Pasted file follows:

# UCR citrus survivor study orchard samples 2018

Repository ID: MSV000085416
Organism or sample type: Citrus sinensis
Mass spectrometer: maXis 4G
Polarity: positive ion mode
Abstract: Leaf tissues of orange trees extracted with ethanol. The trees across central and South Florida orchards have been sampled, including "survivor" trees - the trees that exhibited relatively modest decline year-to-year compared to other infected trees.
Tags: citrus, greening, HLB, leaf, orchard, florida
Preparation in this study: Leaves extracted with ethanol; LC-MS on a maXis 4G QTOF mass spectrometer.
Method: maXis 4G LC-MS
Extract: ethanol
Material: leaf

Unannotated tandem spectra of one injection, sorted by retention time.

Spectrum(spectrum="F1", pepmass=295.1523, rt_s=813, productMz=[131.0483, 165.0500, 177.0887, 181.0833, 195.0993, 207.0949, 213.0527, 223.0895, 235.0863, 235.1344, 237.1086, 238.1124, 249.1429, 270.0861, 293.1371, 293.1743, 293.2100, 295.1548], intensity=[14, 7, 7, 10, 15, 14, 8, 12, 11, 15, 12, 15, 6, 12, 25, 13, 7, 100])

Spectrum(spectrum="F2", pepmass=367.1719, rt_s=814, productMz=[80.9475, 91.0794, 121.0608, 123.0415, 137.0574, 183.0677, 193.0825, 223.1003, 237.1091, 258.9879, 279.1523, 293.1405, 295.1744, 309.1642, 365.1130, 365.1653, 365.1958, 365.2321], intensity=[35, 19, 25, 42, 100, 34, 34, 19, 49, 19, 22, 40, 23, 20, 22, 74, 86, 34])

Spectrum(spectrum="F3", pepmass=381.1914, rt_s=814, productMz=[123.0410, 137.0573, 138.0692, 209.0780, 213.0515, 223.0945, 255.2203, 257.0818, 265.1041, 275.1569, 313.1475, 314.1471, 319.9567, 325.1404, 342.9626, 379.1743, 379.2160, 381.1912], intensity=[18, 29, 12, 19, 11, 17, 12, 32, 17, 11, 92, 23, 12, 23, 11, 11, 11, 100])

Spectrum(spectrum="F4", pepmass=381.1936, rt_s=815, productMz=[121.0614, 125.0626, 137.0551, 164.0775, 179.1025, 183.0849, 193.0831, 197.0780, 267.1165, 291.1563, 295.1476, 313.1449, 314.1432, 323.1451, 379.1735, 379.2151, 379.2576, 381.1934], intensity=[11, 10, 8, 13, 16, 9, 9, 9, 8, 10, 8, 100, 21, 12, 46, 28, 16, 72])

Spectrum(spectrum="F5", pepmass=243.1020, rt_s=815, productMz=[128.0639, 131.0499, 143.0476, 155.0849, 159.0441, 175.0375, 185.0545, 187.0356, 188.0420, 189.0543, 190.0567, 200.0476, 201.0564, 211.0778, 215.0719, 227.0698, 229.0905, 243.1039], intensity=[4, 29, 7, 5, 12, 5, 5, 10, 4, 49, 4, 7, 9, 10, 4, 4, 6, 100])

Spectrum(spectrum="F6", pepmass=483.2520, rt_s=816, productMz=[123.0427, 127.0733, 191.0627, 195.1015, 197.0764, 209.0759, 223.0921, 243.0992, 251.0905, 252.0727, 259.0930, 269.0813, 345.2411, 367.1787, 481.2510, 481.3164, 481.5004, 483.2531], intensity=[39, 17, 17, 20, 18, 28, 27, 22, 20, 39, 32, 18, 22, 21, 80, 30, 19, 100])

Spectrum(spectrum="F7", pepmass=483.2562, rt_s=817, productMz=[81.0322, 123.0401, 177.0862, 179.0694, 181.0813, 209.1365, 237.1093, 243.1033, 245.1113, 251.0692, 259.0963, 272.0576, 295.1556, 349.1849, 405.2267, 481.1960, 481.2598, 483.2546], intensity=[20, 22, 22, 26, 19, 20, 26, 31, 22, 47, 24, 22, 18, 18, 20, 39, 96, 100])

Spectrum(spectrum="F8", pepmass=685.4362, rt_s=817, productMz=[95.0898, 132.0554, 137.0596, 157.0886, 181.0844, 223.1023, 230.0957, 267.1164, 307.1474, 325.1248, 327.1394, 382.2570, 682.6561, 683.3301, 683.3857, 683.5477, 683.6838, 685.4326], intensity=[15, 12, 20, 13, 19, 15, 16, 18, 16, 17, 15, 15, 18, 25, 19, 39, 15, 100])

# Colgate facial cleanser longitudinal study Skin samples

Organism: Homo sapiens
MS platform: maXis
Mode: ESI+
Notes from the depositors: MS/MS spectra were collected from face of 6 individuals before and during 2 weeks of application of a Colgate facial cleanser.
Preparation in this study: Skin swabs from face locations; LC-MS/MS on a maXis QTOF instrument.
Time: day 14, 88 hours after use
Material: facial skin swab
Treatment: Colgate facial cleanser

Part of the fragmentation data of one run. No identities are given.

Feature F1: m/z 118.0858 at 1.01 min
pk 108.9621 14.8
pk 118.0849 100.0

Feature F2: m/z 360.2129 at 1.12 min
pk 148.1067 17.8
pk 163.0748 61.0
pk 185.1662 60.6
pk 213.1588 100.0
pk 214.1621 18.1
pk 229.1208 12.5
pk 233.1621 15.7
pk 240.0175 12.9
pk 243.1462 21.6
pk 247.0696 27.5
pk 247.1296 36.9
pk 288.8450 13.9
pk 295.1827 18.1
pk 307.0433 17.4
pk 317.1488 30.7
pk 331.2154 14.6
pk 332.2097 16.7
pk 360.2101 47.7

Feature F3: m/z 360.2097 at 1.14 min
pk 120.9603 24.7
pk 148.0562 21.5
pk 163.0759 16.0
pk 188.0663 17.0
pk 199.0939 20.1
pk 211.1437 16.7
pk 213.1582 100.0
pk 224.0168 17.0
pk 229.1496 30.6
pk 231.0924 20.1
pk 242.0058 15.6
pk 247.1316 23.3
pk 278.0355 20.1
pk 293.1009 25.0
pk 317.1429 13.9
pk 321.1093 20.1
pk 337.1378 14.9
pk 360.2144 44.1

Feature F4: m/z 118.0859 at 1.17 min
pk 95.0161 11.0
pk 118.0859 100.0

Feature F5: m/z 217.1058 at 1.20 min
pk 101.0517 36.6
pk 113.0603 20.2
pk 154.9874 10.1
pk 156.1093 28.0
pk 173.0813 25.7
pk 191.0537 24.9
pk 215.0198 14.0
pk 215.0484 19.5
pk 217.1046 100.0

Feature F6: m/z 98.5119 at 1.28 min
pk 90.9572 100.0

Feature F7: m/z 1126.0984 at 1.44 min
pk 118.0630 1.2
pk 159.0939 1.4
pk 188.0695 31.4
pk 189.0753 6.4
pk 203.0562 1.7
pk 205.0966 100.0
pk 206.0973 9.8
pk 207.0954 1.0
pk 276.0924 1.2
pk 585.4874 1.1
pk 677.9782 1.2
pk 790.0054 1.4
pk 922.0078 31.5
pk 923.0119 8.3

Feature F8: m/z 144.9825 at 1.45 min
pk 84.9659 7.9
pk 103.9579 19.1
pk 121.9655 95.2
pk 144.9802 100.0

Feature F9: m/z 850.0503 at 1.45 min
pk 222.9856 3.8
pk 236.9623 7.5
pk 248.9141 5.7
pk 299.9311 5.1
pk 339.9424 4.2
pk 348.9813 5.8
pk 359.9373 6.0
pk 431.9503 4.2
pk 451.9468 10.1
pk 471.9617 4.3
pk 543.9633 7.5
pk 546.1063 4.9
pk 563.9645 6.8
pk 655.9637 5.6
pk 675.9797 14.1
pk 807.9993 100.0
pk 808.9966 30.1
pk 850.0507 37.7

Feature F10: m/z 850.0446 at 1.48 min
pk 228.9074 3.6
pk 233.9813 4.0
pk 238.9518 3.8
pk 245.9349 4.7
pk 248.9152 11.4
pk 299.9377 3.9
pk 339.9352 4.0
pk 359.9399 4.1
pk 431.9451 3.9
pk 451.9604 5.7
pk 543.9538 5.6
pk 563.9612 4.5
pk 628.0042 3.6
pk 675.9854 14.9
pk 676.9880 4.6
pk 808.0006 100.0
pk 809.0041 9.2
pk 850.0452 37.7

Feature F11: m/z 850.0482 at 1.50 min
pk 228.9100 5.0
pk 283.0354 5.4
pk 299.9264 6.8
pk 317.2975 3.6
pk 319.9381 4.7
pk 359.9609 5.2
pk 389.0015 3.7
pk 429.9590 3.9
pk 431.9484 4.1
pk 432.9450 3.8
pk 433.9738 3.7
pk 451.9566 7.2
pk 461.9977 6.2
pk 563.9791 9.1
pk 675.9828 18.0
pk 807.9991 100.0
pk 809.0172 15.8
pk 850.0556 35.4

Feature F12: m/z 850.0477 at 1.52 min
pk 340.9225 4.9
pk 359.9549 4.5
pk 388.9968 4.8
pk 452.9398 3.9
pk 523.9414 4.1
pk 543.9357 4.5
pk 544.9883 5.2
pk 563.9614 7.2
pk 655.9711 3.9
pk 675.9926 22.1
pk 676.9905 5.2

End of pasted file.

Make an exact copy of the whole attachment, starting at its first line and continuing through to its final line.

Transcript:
# UCR citrus survivor study orchard samples 2018

Repository ID: MSV000085416
Organism or sample type: Citrus sinensis
Mass spectrometer: maXis 4G
Polarity: positive ion mode
Abstract: Leaf tissues of orange trees extracted with ethanol. The trees across central and South Florida orchards have been sampled, including "survivor" trees - the trees that exhibited relatively modest decline year-to-year compared to other infected trees.
Tags: citrus, greening, HLB, leaf, orchard, florida
Preparation in this study: Leaves extracted with ethanol; LC-MS on a maXis 4G QTOF mass spectrometer.
Method: maXis 4G LC-MS
Extract: ethanol
Material: leaf

Unannotated tandem spectra of one injection, sorted by retention time.

Spectrum(spectrum="F1", pepmass=295.1523, rt_s=813, productMz=[131.0483, 165.0500, 177.0887, 181.0833, 195.0993, 207.0949, 213.0527, 223.0895, 235.0863, 235.1344, 237.1086, 238.1124, 249.1429, 270.0861, 293.1371, 293.1743, 293.2100, 295.1548], intensity=[14, 7, 7, 10, 15, 14, 8, 12, 11, 15, 12, 15, 6, 12, 25, 13, 7, 100])

Spectrum(spectrum="F2", pepmass=367.1719, rt_s=814, productMz=[80.9475, 91.0794, 121.0608, 123.0415, 137.0574, 183.0677, 193.0825, 223.1003, 237.1091, 258.9879, 279.1523, 293.1405, 295.1744, 309.1642, 365.1130, 365.1653, 365.1958, 365.2321], intensity=[35, 19, 25, 42, 100, 34, 34, 19, 49, 19, 22, 40, 23, 20, 22, 74, 86, 34])

Spectrum(spectrum="F3", pepmass=381.1914, rt_s=814, productMz=[123.0410, 137.0573, 138.0692, 209.0780, 213.0515, 223.0945, 255.2203, 257.0818, 265.1041, 275.1569, 313.1475, 314.1471, 319.9567, 325.1404, 342.9626, 379.1743, 379.2160, 381.1912], intensity=[18, 29, 12, 19, 11, 17, 12, 32, 17, 11, 92, 23, 12, 23, 11, 11, 11, 100])

Spectrum(spectrum="F4", pepmass=381.1936, rt_s=815, productMz=[121.0614, 125.0626, 137.0551, 164.0775, 179.1025, 183.0849, 193.0831, 197.0780, 267.1165, 291.1563, 295.1476, 313.1449, 314.1432, 323.1451, 379.1735, 379.2151, 379.2576, 381.1934], intensity=[11, 10, 8, 13, 16, 9, 9, 9, 8, 10, 8, 100, 21, 12, 46, 28, 16, 72])

Spectrum(spectrum="F5", pepmass=243.1020, rt_s=815, productMz=[128.0639, 131.0499, 143.0476, 155.0849, 159.0441, 175.0375, 185.0545, 187.0356, 188.0420, 189.0543, 190.0567, 200.0476, 201.0564, 211.0778, 215.0719, 227.0698, 229.0905, 243.1039], intensity=[4, 29, 7, 5, 12, 5, 5, 10, 4, 49, 4, 7, 9, 10, 4, 4, 6, 100])

Spectrum(spectrum="F6", pepmass=483.2520, rt_s=816, productMz=[123.0427, 127.0733, 191.0627, 195.1015, 197.0764, 209.0759, 223.0921, 243.0992, 251.0905, 252.0727, 259.0930, 269.0813, 345.2411, 367.1787, 481.2510, 481.3164, 481.5004, 483.2531], intensity=[39, 17, 17, 20, 18, 28, 27, 22, 20, 39, 32, 18, 22, 21, 80, 30, 19, 100])

Spectrum(spectrum="F7", pepmass=483.2562, rt_s=817, productMz=[81.0322, 123.0401, 177.0862, 179.0694, 181.0813, 209.1365, 237.1093, 243.1033, 245.1113, 251.0692, 259.0963, 272.0576, 295.1556, 349.1849, 405.2267, 481.1960, 481.2598, 483.2546], intensity=[20, 22, 22, 26, 19, 20, 26, 31, 22, 47, 24, 22, 18, 18, 20, 39, 96, 100])

Spectrum(spectrum="F8", pepmass=685.4362, rt_s=817, productMz=[95.0898, 132.0554, 137.0596, 157.0886, 181.0844, 223.1023, 230.0957, 267.1164, 307.1474, 325.1248, 327.1394, 382.2570, 682.6561, 683.3301, 683.3857, 683.5477, 683.6838, 685.4326], intensity=[15, 12, 20, 13, 19, 15, 16, 18, 16, 17, 15, 15, 18, 25, 19, 39, 15, 100])

# Colgate facial cleanser longitudinal study Skin samples

Organism: Homo sapiens
MS platform: maXis
Mode: ESI+
Notes from the depositors: MS/MS spectra were collected from face of 6 individuals before and during 2 weeks of application of a Colgate facial cleanser.
Preparation in this study: Skin swabs from face locations; LC-MS/MS on a maXis QTOF instrument.
Time: day 14, 88 hours after use
Material: facial skin swab
Treatment: Colgate facial cleanser

Part of the fragmentation data of one run. No identities are given.

Feature F1: m/z 118.0858 at 1.01 min
pk 108.9621 14.8
pk 118.0849 100.0

Feature F2: m/z 360.2129 at 1.12 min
pk 148.1067 17.8
pk 163.0748 61.0
pk 185.1662 60.6
pk 213.1588 100.0
pk 214.1621 18.1
pk 229.1208 12.5
pk 233.1621 15.7
pk 240.0175 12.9
pk 243.1462 21.6
pk 247.0696 27.5
pk 247.1296 36.9
pk 288.8450 13.9
pk 295.1827 18.1
pk 307.0433 17.4
pk 317.1488 30.7
pk 331.2154 14.6
pk 332.2097 16.7
pk 360.2101 47.7

Feature F3: m/z 360.2097 at 1.14 min
pk 120.9603 24.7
pk 148.0562 21.5
pk 163.0759 16.0
pk 188.0663 17.0
pk 199.0939 20.1
pk 211.1437 16.7
pk 213.1582 100.0
pk 224.0168 17.0
pk 229.1496 30.6
pk 231.0924 20.1
pk 242.0058 15.6
pk 247.1316 23.3
pk 278.0355 20.1
pk 293.1009 25.0
pk 317.1429 13.9
pk 321.1093 20.1
pk 337.1378 14.9
pk 360.2144 44.1

Feature F4: m/z 118.0859 at 1.17 min
pk 95.0161 11.0
pk 118.0859 100.0

Feature F5: m/z 217.1058 at 1.20 min
pk 101.0517 36.6
pk 113.0603 20.2
pk 154.9874 10.1
pk 156.1093 28.0
pk 173.0813 25.7
pk 191.0537 24.9
pk 215.0198 14.0
pk 215.0484 19.5
pk 217.1046 100.0

Feature F6: m/z 98.5119 at 1.28 min
pk 90.9572 100.0

Feature F7: m/z 1126.0984 at 1.44 min
pk 118.0630 1.2
pk 159.0939 1.4
pk 188.0695 31.4
pk 189.0753 6.4
pk 203.0562 1.7
pk 205.0966 100.0
pk 206.0973 9.8
pk 207.0954 1.0
pk 276.0924 1.2
pk 585.4874 1.1
pk 677.9782 1.2
pk 790.0054 1.4
pk 922.0078 31.5
pk 923.0119 8.3

Feature F8: m/z 144.9825 at 1.45 min
pk 84.9659 7.9
pk 103.9579 19.1
pk 121.9655 95.2
pk 144.9802 100.0

Feature F9: m/z 850.0503 at 1.45 min
pk 222.9856 3.8
pk 236.9623 7.5
pk 248.9141 5.7
pk 299.9311 5.1
pk 339.9424 4.2
pk 348.9813 5.8
pk 359.9373 6.0
pk 431.9503 4.2
pk 451.9468 10.1
pk 471.9617 4.3
pk 543.9633 7.5
pk 546.1063 4.9
pk 563.9645 6.8
pk 655.9637 5.6
pk 675.9797 14.1
pk 807.9993 100.0
pk 808.9966 30.1
pk 850.0507 37.7

Feature F10: m/z 850.0446 at 1.48 min
pk 228.9074 3.6
pk 233.9813 4.0
pk 238.9518 3.8
pk 245.9349 4.7
pk 248.9152 11.4
pk 299.9377 3.9
pk 339.9352 4.0
pk 359.9399 4.1
pk 431.9451 3.9
pk 451.9604 5.7
pk 543.9538 5.6
pk 563.9612 4.5
pk 628.0042 3.6
pk 675.9854 14.9
pk 676.9880 4.6
pk 808.0006 100.0
pk 809.0041 9.2
pk 850.0452 37.7

Feature F11: m/z 850.0482 at 1.50 min
pk 228.9100 5.0
pk 283.0354 5.4
pk 299.9264 6.8
pk 317.2975 3.6
pk 319.9381 4.7
pk 359.9609 5.2
pk 389.0015 3.7
pk 429.9590 3.9
pk 431.9484 4.1
pk 432.9450 3.8
pk 433.9738 3.7
pk 451.9566 7.2
pk 461.9977 6.2
pk 563.9791 9.1
pk 675.9828 18.0
pk 807.9991 100.0
pk 809.0172 15.8
pk 850.0556 35.4

Feature F12: m/z 850.0477 at 1.52 min
pk 340.9225 4.9
pk 359.9549 4.5
pk 388.9968 4.8
pk 452.9398 3.9
pk 523.9414 4.1
pk 543.9357 4.5
pk 544.9883 5.2
pk 563.9614 7.2
pk 655.9711 3.9
pk 675.9926 22.1
pk 676.9905 5.2